I Love that this book is not one you "just read" but rather there are activities every few pages to help you journal your way through the book and really connect to the words and lessons. I am trying to work through at least a lesson each day. 

5. Creative Musiking: Practical, Real-Life Ideas to Get Your Learners Creating Their Own Music By Steve Giddings.  I read/ proofed an earlier version of this book and can't wait to read the final result! There are SO MANY ideas for all levels of teaching music in this book "providing you with the tools you crave and the mindset you need to get your learners creating their own music, but also provides practical, real-life, and accessible tips, tricks, and paradigm shifts for getting you creating your own music too." 

6. White Fragility: why it's so hard for white people to talk about race -By Robin DiAngelo
"In this “vital, necessary, and beautiful book” (Michael Eric Dyson), antiracist educator Robin DiAngelo deftly illuminates the phenomenon of white fragility and “allows us to understand racism as a practice not restricted to ‘bad people’ (Claudia Rankine). Referring to the defensive moves that white people make when challenged racially, white fragility is characterized by emotions such as anger, fear, and guilt, and by behaviors including argumentation and silence. These behaviors, in turn, function to reinstate white racial equilibrium and prevent any meaningful cross-racial dialogue. In this in-depth exploration, DiAngelo examines how white fragility develops, how it protects racial inequality, and what we can do to engage more constructively."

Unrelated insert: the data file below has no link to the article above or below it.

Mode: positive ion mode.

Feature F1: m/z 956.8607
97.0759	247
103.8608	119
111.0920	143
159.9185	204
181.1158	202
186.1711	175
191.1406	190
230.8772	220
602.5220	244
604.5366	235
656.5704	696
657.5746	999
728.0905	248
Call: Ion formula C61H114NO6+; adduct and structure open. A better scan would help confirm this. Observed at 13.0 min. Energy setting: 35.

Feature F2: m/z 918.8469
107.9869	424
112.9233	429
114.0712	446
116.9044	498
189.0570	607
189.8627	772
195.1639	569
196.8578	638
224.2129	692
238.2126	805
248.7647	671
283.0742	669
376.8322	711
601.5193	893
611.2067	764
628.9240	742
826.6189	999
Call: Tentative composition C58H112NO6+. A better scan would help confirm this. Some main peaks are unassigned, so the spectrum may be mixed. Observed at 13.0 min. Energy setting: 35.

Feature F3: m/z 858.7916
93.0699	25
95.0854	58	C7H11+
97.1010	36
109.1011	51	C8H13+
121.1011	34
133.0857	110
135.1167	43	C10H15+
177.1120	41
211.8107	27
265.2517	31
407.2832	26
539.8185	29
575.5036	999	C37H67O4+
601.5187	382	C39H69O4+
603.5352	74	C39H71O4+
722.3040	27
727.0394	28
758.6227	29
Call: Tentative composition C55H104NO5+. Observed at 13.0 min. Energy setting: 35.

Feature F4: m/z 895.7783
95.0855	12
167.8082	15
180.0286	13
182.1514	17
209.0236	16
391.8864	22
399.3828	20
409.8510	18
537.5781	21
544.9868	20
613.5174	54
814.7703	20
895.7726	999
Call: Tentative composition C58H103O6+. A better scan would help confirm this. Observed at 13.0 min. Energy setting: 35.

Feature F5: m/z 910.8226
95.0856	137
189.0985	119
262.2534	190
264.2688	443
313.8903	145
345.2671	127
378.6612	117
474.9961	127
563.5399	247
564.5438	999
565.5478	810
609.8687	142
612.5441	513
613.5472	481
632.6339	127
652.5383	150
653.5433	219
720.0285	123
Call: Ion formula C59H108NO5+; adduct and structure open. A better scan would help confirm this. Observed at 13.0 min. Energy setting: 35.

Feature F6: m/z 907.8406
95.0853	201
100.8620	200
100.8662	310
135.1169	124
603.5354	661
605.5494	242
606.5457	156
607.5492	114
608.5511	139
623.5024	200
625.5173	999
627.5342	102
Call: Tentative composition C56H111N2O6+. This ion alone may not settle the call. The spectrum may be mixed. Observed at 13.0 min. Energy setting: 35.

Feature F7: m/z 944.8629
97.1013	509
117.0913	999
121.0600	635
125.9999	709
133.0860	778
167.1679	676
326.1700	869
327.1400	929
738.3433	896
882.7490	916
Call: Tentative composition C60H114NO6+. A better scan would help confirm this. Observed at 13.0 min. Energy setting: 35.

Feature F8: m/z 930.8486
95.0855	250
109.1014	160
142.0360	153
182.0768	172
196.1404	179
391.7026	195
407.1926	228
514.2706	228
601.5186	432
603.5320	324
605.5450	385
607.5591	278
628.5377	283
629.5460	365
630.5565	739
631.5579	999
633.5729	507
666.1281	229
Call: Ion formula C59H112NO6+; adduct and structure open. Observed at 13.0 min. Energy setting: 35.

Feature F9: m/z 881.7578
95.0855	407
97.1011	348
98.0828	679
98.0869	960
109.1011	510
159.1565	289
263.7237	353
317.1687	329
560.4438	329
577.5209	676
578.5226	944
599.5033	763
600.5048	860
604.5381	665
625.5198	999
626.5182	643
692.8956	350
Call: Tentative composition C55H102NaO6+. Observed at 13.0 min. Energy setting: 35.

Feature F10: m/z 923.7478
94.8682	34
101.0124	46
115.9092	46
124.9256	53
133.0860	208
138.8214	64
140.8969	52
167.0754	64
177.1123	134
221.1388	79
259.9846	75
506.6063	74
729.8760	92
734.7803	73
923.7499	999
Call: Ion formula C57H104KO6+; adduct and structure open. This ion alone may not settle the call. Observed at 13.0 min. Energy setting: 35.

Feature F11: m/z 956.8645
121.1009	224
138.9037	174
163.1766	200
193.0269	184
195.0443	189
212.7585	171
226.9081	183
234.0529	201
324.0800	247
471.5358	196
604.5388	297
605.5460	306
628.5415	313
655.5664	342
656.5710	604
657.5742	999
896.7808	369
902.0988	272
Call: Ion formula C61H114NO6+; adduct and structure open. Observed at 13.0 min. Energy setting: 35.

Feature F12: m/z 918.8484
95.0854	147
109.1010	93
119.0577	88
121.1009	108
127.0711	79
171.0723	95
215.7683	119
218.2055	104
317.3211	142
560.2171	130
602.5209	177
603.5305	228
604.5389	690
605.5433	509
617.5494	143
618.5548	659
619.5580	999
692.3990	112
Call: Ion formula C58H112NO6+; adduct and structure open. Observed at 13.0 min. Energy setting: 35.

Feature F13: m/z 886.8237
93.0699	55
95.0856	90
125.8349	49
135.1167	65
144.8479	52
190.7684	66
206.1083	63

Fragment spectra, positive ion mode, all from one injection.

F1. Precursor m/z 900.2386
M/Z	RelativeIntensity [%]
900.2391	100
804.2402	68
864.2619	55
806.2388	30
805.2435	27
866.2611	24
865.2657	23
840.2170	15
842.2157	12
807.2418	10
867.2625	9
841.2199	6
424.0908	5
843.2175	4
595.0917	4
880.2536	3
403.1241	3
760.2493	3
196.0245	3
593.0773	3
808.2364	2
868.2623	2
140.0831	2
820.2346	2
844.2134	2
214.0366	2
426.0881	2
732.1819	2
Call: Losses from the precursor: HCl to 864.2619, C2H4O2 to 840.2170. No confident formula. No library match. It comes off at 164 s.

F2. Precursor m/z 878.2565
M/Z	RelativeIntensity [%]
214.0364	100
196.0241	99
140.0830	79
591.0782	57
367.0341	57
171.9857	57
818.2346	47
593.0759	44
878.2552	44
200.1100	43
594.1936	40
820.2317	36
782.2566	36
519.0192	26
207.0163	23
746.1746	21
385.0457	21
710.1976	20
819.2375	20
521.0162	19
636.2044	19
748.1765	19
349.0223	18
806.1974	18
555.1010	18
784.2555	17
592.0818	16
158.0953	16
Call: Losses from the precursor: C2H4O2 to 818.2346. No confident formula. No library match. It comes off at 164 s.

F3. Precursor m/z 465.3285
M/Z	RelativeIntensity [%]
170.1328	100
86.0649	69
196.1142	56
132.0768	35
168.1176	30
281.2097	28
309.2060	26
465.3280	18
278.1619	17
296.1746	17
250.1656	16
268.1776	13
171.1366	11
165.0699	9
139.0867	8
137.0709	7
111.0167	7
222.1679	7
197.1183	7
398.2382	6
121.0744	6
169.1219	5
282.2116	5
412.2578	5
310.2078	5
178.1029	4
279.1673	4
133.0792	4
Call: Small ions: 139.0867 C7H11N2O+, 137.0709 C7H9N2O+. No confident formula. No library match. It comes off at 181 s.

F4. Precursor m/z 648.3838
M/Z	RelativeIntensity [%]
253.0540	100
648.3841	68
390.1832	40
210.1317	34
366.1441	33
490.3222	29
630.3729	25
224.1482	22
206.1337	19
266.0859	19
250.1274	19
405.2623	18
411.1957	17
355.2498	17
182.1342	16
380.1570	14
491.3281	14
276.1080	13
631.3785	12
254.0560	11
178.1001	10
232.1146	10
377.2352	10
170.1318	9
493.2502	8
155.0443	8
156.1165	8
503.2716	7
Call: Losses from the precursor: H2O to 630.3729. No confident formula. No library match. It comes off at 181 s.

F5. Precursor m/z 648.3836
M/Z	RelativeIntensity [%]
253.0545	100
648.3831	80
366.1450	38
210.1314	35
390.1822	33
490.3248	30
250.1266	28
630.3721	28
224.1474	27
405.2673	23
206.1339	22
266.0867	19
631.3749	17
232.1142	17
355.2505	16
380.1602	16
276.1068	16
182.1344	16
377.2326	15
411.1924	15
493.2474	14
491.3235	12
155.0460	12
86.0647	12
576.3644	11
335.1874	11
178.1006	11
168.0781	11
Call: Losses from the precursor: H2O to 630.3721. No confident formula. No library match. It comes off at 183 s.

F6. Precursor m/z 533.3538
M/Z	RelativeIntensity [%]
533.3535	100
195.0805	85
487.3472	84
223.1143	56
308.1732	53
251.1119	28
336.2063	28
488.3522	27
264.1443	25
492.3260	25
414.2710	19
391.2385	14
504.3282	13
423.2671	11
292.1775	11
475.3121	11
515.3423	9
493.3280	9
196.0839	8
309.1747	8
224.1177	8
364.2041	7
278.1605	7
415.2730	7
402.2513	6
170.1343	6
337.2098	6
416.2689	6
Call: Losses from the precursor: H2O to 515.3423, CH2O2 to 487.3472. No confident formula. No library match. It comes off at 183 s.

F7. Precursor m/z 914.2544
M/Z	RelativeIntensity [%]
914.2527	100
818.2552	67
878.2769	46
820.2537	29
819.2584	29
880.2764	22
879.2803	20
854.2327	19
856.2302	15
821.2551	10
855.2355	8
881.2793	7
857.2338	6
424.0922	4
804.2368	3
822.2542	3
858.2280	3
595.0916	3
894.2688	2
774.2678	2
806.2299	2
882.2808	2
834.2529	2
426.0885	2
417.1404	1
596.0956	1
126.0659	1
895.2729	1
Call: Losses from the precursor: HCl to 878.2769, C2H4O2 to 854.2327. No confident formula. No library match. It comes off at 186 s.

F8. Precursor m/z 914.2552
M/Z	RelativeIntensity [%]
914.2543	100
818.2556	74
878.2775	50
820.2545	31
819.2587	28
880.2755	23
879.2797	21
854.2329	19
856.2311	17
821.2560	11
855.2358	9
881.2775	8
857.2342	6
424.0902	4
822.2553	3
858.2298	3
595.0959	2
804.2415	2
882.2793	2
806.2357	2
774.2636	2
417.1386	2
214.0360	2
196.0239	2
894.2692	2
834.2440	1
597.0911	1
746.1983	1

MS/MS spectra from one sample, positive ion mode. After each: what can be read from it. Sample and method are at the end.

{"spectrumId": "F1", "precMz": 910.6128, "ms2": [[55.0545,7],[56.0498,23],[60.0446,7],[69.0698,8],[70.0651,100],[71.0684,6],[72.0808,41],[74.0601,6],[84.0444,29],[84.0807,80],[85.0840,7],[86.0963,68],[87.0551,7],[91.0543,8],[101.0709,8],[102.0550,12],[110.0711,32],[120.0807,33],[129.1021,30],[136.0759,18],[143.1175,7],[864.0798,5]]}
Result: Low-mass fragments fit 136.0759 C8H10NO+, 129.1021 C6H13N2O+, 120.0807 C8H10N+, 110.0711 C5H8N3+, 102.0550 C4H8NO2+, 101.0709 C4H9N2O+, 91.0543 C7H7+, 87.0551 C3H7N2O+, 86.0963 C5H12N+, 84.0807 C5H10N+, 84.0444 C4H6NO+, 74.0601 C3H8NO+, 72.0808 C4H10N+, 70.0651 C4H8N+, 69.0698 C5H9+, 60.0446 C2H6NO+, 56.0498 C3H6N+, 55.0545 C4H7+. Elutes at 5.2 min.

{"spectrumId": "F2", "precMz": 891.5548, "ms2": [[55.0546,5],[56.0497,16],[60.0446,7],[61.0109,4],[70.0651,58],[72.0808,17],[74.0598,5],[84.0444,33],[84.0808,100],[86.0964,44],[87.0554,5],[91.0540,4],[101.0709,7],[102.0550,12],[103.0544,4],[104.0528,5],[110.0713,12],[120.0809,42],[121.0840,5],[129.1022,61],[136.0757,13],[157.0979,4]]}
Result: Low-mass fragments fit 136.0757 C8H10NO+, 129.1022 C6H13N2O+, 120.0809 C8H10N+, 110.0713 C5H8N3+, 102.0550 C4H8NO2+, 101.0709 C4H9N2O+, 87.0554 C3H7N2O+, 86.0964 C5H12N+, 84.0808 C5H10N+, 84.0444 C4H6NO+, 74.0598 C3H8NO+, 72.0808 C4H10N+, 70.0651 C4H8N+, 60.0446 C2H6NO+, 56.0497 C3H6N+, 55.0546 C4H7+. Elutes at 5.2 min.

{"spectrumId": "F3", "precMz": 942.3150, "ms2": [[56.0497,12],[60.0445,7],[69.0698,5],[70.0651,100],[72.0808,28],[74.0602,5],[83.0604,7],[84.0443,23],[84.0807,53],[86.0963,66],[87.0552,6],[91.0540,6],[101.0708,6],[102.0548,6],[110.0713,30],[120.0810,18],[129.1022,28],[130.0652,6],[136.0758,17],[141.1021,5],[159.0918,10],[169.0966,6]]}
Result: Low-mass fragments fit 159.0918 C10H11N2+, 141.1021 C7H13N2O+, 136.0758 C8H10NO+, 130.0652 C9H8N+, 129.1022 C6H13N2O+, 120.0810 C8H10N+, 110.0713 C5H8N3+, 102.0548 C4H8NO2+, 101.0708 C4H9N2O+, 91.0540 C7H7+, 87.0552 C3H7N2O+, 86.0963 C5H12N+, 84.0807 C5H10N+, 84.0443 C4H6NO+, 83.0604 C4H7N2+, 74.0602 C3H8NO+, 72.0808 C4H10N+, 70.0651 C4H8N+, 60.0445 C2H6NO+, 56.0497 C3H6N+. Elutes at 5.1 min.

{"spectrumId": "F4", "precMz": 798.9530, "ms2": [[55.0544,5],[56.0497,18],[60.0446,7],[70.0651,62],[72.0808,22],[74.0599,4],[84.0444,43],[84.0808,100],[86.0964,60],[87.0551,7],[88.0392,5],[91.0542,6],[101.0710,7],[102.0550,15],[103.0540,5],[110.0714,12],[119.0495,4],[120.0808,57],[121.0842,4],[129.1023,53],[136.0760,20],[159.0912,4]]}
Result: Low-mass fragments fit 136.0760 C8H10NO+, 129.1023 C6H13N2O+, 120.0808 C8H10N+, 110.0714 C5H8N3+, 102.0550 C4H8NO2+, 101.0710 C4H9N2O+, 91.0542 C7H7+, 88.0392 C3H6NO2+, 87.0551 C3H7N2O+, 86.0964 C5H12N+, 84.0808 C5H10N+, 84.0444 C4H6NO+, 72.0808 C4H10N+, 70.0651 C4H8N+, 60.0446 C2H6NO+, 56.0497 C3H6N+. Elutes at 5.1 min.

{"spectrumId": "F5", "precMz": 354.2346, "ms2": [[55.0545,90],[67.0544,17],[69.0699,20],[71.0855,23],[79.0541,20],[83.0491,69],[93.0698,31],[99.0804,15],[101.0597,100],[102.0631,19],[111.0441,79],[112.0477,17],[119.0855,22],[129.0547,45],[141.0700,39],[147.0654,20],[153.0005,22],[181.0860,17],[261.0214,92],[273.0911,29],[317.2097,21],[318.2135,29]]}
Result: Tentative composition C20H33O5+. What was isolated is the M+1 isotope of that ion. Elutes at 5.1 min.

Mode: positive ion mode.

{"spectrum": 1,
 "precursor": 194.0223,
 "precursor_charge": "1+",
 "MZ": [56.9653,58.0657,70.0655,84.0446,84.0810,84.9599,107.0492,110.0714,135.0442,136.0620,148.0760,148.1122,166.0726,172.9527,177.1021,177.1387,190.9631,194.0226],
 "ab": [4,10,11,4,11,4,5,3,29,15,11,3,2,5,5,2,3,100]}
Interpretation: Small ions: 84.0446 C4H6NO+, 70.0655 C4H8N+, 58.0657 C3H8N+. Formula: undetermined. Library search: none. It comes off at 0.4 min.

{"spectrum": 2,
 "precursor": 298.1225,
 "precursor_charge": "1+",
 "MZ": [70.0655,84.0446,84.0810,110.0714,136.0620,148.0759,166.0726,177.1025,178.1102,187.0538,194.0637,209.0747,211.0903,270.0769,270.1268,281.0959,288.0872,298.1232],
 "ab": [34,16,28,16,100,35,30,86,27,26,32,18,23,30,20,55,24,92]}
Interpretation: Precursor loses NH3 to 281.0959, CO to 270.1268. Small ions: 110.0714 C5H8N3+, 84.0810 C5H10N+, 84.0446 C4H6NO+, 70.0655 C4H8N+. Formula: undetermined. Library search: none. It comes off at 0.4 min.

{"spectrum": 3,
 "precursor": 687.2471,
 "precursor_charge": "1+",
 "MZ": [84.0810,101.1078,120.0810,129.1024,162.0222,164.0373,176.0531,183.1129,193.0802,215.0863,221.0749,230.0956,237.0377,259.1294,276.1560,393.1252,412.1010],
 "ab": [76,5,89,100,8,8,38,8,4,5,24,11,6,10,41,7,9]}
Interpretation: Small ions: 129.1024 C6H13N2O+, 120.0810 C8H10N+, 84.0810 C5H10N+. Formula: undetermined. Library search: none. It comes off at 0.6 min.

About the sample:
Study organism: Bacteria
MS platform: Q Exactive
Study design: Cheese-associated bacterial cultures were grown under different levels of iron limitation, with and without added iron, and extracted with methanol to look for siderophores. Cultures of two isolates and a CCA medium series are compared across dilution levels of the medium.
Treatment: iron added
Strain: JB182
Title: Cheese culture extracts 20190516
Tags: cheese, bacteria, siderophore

This book is a great place to start for anyone who is beginning their journey to Anti-Racism.  White Fragility is a must-read for all educators because racism and racial disparities in access and opportunity continue to be an urgent issue in our schools. As educators, we need to summon up the courage and together act deliberately and honestly to develop the skills we need to engage in conversations about bias, race, and racism—especially our own.”
—Val Brown, professional development facilitator and founder of #ClearTheAir-  If you don't follow Val Brown and #ClearTheAir on twitter- click on over right now :)